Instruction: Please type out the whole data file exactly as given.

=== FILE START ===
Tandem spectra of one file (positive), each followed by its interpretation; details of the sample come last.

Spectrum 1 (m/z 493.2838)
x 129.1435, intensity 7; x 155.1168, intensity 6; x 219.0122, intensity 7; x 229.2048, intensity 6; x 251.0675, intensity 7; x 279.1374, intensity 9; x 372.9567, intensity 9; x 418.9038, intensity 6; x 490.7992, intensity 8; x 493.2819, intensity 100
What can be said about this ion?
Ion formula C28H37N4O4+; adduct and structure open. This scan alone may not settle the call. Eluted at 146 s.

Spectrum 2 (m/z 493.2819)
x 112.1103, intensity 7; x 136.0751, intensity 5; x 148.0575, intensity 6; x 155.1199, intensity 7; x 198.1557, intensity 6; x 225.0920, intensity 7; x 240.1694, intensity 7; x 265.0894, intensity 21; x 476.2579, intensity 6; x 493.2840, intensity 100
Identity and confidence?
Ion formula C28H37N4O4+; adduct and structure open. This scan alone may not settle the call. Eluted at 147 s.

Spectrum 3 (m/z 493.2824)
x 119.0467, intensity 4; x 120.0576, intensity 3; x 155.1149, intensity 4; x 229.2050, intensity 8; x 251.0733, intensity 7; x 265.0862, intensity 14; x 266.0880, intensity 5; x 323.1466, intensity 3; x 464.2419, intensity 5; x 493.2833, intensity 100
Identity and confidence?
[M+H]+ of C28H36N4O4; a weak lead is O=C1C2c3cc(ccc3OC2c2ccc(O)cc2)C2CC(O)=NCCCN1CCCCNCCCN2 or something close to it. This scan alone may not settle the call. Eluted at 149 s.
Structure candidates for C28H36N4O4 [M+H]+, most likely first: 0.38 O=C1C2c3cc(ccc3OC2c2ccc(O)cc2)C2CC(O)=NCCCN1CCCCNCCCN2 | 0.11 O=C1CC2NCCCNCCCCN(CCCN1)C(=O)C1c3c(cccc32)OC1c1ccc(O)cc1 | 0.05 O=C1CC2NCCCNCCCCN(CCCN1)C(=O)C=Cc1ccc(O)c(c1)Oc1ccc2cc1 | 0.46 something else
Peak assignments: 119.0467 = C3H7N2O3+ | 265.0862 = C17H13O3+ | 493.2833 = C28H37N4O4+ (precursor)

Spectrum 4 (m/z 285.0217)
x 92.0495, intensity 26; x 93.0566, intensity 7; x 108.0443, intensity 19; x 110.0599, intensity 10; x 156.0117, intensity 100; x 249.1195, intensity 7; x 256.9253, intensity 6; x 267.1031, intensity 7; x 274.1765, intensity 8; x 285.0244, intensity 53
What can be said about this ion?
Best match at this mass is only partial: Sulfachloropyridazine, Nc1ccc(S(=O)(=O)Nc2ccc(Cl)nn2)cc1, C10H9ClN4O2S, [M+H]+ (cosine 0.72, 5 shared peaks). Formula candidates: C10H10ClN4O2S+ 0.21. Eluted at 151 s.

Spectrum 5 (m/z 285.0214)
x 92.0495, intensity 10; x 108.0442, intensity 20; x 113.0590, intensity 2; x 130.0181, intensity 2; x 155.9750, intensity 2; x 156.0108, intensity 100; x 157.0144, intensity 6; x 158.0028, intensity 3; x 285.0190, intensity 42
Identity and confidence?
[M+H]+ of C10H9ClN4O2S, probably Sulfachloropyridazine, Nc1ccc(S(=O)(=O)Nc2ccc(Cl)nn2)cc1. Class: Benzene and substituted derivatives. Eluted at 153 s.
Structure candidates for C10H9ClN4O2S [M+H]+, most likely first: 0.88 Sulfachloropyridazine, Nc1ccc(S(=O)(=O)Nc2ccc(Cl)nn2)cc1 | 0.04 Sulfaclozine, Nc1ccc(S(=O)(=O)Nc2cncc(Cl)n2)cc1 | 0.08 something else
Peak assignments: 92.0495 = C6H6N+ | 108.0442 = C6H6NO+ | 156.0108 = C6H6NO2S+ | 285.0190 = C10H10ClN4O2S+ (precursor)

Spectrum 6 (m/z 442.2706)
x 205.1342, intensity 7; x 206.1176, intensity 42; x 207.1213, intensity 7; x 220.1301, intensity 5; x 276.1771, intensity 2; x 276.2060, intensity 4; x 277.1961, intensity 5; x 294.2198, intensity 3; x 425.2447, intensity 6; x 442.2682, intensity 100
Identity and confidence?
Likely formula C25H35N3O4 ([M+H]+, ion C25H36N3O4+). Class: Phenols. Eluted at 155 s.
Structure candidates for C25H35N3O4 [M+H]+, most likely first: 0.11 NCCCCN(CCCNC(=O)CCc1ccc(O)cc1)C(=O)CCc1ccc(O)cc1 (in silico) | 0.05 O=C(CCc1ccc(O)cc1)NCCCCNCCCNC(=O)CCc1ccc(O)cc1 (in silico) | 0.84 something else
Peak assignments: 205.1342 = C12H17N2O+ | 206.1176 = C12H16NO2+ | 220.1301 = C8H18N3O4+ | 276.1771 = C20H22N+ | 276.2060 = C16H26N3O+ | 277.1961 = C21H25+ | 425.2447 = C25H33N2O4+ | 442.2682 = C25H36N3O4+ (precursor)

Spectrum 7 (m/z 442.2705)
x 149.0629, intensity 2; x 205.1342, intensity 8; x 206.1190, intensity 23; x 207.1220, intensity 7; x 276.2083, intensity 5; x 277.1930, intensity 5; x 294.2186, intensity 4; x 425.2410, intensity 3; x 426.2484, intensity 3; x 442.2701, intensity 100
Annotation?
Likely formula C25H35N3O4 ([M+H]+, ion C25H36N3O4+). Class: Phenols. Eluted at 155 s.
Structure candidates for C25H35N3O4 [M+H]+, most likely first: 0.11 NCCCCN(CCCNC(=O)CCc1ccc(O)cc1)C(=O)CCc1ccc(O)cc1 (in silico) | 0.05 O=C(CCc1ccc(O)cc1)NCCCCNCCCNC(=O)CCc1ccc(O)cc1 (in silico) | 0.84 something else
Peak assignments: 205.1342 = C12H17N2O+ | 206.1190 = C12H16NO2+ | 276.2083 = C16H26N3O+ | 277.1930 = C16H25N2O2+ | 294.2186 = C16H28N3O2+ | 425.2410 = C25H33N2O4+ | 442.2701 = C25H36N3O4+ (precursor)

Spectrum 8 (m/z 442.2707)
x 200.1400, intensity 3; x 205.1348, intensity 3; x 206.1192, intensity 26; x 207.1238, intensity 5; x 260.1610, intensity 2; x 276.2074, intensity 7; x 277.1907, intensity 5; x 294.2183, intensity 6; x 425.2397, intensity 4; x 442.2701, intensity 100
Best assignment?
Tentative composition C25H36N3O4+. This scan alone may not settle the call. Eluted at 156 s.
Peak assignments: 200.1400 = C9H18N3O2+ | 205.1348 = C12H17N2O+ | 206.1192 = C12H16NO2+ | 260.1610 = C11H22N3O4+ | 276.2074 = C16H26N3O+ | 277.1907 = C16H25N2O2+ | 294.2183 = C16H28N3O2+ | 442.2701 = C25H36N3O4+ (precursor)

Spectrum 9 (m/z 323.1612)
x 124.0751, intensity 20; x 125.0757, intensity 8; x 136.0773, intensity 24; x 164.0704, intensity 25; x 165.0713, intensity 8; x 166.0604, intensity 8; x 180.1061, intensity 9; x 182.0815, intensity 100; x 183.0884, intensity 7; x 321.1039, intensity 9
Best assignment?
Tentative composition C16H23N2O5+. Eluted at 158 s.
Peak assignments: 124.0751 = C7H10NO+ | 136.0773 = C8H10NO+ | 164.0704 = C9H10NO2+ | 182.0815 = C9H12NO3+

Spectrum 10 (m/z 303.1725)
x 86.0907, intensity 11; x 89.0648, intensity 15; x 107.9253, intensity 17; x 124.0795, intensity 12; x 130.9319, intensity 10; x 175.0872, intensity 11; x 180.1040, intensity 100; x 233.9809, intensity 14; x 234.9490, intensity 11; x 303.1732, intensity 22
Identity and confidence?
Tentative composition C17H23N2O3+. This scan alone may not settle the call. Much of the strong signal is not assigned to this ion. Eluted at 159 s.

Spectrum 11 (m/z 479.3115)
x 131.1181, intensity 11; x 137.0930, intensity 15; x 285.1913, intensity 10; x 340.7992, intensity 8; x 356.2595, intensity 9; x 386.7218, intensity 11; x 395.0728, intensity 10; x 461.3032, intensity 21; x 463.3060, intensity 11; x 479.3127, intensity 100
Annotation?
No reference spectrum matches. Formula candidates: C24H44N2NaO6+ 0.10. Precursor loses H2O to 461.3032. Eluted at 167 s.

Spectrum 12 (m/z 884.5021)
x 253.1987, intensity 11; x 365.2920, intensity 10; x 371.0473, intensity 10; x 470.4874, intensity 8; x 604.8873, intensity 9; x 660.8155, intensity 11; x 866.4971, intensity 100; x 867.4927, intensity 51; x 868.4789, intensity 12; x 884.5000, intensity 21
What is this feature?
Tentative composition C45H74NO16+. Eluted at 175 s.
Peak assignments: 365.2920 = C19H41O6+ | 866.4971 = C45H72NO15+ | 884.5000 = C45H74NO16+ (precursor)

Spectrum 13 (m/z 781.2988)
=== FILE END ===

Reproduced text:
Tandem spectra of one file (positive), each followed by its interpretation; details of the sample come last.

Spectrum 1 (m/z 493.2838)
x 129.1435, intensity 7; x 155.1168, intensity 6; x 219.0122, intensity 7; x 229.2048, intensity 6; x 251.0675, intensity 7; x 279.1374, intensity 9; x 372.9567, intensity 9; x 418.9038, intensity 6; x 490.7992, intensity 8; x 493.2819, intensity 100
What can be said about this ion?
Ion formula C28H37N4O4+; adduct and structure open. This scan alone may not settle the call. Eluted at 146 s.

Spectrum 2 (m/z 493.2819)
x 112.1103, intensity 7; x 136.0751, intensity 5; x 148.0575, intensity 6; x 155.1199, intensity 7; x 198.1557, intensity 6; x 225.0920, intensity 7; x 240.1694, intensity 7; x 265.0894, intensity 21; x 476.2579, intensity 6; x 493.2840, intensity 100
Identity and confidence?
Ion formula C28H37N4O4+; adduct and structure open. This scan alone may not settle the call. Eluted at 147 s.

Spectrum 3 (m/z 493.2824)
x 119.0467, intensity 4; x 120.0576, intensity 3; x 155.1149, intensity 4; x 229.2050, intensity 8; x 251.0733, intensity 7; x 265.0862, intensity 14; x 266.0880, intensity 5; x 323.1466, intensity 3; x 464.2419, intensity 5; x 493.2833, intensity 100
Identity and confidence?
[M+H]+ of C28H36N4O4; a weak lead is O=C1C2c3cc(ccc3OC2c2ccc(O)cc2)C2CC(O)=NCCCN1CCCCNCCCN2 or something close to it. This scan alone may not settle the call. Eluted at 149 s.
Structure candidates for C28H36N4O4 [M+H]+, most likely first: 0.38 O=C1C2c3cc(ccc3OC2c2ccc(O)cc2)C2CC(O)=NCCCN1CCCCNCCCN2 | 0.11 O=C1CC2NCCCNCCCCN(CCCN1)C(=O)C1c3c(cccc32)OC1c1ccc(O)cc1 | 0.05 O=C1CC2NCCCNCCCCN(CCCN1)C(=O)C=Cc1ccc(O)c(c1)Oc1ccc2cc1 | 0.46 something else
Peak assignments: 119.0467 = C3H7N2O3+ | 265.0862 = C17H13O3+ | 493.2833 = C28H37N4O4+ (precursor)

Spectrum 4 (m/z 285.0217)
x 92.0495, intensity 26; x 93.0566, intensity 7; x 108.0443, intensity 19; x 110.0599, intensity 10; x 156.0117, intensity 100; x 249.1195, intensity 7; x 256.9253, intensity 6; x 267.1031, intensity 7; x 274.1765, intensity 8; x 285.0244, intensity 53
What can be said about this ion?
Best match at this mass is only partial: Sulfachloropyridazine, Nc1ccc(S(=O)(=O)Nc2ccc(Cl)nn2)cc1, C10H9ClN4O2S, [M+H]+ (cosine 0.72, 5 shared peaks). Formula candidates: C10H10ClN4O2S+ 0.21. Eluted at 151 s.

Spectrum 5 (m/z 285.0214)
x 92.0495, intensity 10; x 108.0442, intensity 20; x 113.0590, intensity 2; x 130.0181, intensity 2; x 155.9750, intensity 2; x 156.0108, intensity 100; x 157.0144, intensity 6; x 158.0028, intensity 3; x 285.0190, intensity 42
Identity and confidence?
[M+H]+ of C10H9ClN4O2S, probably Sulfachloropyridazine, Nc1ccc(S(=O)(=O)Nc2ccc(Cl)nn2)cc1. Class: Benzene and substituted derivatives. Eluted at 153 s.
Structure candidates for C10H9ClN4O2S [M+H]+, most likely first: 0.88 Sulfachloropyridazine, Nc1ccc(S(=O)(=O)Nc2ccc(Cl)nn2)cc1 | 0.04 Sulfaclozine, Nc1ccc(S(=O)(=O)Nc2cncc(Cl)n2)cc1 | 0.08 something else
Peak assignments: 92.0495 = C6H6N+ | 108.0442 = C6H6NO+ | 156.0108 = C6H6NO2S+ | 285.0190 = C10H10ClN4O2S+ (precursor)

Spectrum 6 (m/z 442.2706)
x 205.1342, intensity 7; x 206.1176, intensity 42; x 207.1213, intensity 7; x 220.1301, intensity 5; x 276.1771, intensity 2; x 276.2060, intensity 4; x 277.1961, intensity 5; x 294.2198, intensity 3; x 425.2447, intensity 6; x 442.2682, intensity 100
Identity and confidence?
Likely formula C25H35N3O4 ([M+H]+, ion C25H36N3O4+). Class: Phenols. Eluted at 155 s.
Structure candidates for C25H35N3O4 [M+H]+, most likely first: 0.11 NCCCCN(CCCNC(=O)CCc1ccc(O)cc1)C(=O)CCc1ccc(O)cc1 (in silico) | 0.05 O=C(CCc1ccc(O)cc1)NCCCCNCCCNC(=O)CCc1ccc(O)cc1 (in silico) | 0.84 something else
Peak assignments: 205.1342 = C12H17N2O+ | 206.1176 = C12H16NO2+ | 220.1301 = C8H18N3O4+ | 276.1771 = C20H22N+ | 276.2060 = C16H26N3O+ | 277.1961 = C21H25+ | 425.2447 = C25H33N2O4+ | 442.2682 = C25H36N3O4+ (precursor)

Spectrum 7 (m/z 442.2705)
x 149.0629, intensity 2; x 205.1342, intensity 8; x 206.1190, intensity 23; x 207.1220, intensity 7; x 276.2083, intensity 5; x 277.1930, intensity 5; x 294.2186, intensity 4; x 425.2410, intensity 3; x 426.2484, intensity 3; x 442.2701, intensity 100
Annotation?
Likely formula C25H35N3O4 ([M+H]+, ion C25H36N3O4+). Class: Phenols. Eluted at 155 s.
Structure candidates for C25H35N3O4 [M+H]+, most likely first: 0.11 NCCCCN(CCCNC(=O)CCc1ccc(O)cc1)C(=O)CCc1ccc(O)cc1 (in silico) | 0.05 O=C(CCc1ccc(O)cc1)NCCCCNCCCNC(=O)CCc1ccc(O)cc1 (in silico) | 0.84 something else
Peak assignments: 205.1342 = C12H17N2O+ | 206.1190 = C12H16NO2+ | 276.2083 = C16H26N3O+ | 277.1930 = C16H25N2O2+ | 294.2186 = C16H28N3O2+ | 425.2410 = C25H33N2O4+ | 442.2701 = C25H36N3O4+ (precursor)

Spectrum 8 (m/z 442.2707)
x 200.1400, intensity 3; x 205.1348, intensity 3; x 206.1192, intensity 26; x 207.1238, intensity 5; x 260.1610, intensity 2; x 276.2074, intensity 7; x 277.1907, intensity 5; x 294.2183, intensity 6; x 425.2397, intensity 4; x 442.2701, intensity 100
Best assignment?
Tentative composition C25H36N3O4+. This scan alone may not settle the call. Eluted at 156 s.
Peak assignments: 200.1400 = C9H18N3O2+ | 205.1348 = C12H17N2O+ | 206.1192 = C12H16NO2+ | 260.1610 = C11H22N3O4+ | 276.2074 = C16H26N3O+ | 277.1907 = C16H25N2O2+ | 294.2183 = C16H28N3O2+ | 442.2701 = C25H36N3O4+ (precursor)

Spectrum 9 (m/z 323.1612)
x 124.0751, intensity 20; x 125.0757, intensity 8; x 136.0773, intensity 24; x 164.0704, intensity 25; x 165.0713, intensity 8; x 166.0604, intensity 8; x 180.1061, intensity 9; x 182.0815, intensity 100; x 183.0884, intensity 7; x 321.1039, intensity 9
Best assignment?
Tentative composition C16H23N2O5+. Eluted at 158 s.
Peak assignments: 124.0751 = C7H10NO+ | 136.0773 = C8H10NO+ | 164.0704 = C9H10NO2+ | 182.0815 = C9H12NO3+

Spectrum 10 (m/z 303.1725)
x 86.0907, intensity 11; x 89.0648, intensity 15; x 107.9253, intensity 17; x 124.0795, intensity 12; x 130.9319, intensity 10; x 175.0872, intensity 11; x 180.1040, intensity 100; x 233.9809, intensity 14; x 234.9490, intensity 11; x 303.1732, intensity 22
Identity and confidence?
Tentative composition C17H23N2O3+. This scan alone may not settle the call. Much of the strong signal is not assigned to this ion. Eluted at 159 s.

Spectrum 11 (m/z 479.3115)
x 131.1181, intensity 11; x 137.0930, intensity 15; x 285.1913, intensity 10; x 340.7992, intensity 8; x 356.2595, intensity 9; x 386.7218, intensity 11; x 395.0728, intensity 10; x 461.3032, intensity 21; x 463.3060, intensity 11; x 479.3127, intensity 100
Annotation?
No reference spectrum matches. Formula candidates: C24H44N2NaO6+ 0.10. Precursor loses H2O to 461.3032. Eluted at 167 s.

Spectrum 12 (m/z 884.5021)
x 253.1987, intensity 11; x 365.2920, intensity 10; x 371.0473, intensity 10; x 470.4874, intensity 8; x 604.8873, intensity 9; x 660.8155, intensity 11; x 866.4971, intensity 100; x 867.4927, intensity 51; x 868.4789, intensity 12; x 884.5000, intensity 21
What is this feature?
Tentative composition C45H74NO16+. Eluted at 175 s.
Peak assignments: 365.2920 = C19H41O6+ | 866.4971 = C45H72NO15+ | 884.5000 = C45H74NO16+ (precursor)

Spectrum 13 (m/z 781.2988)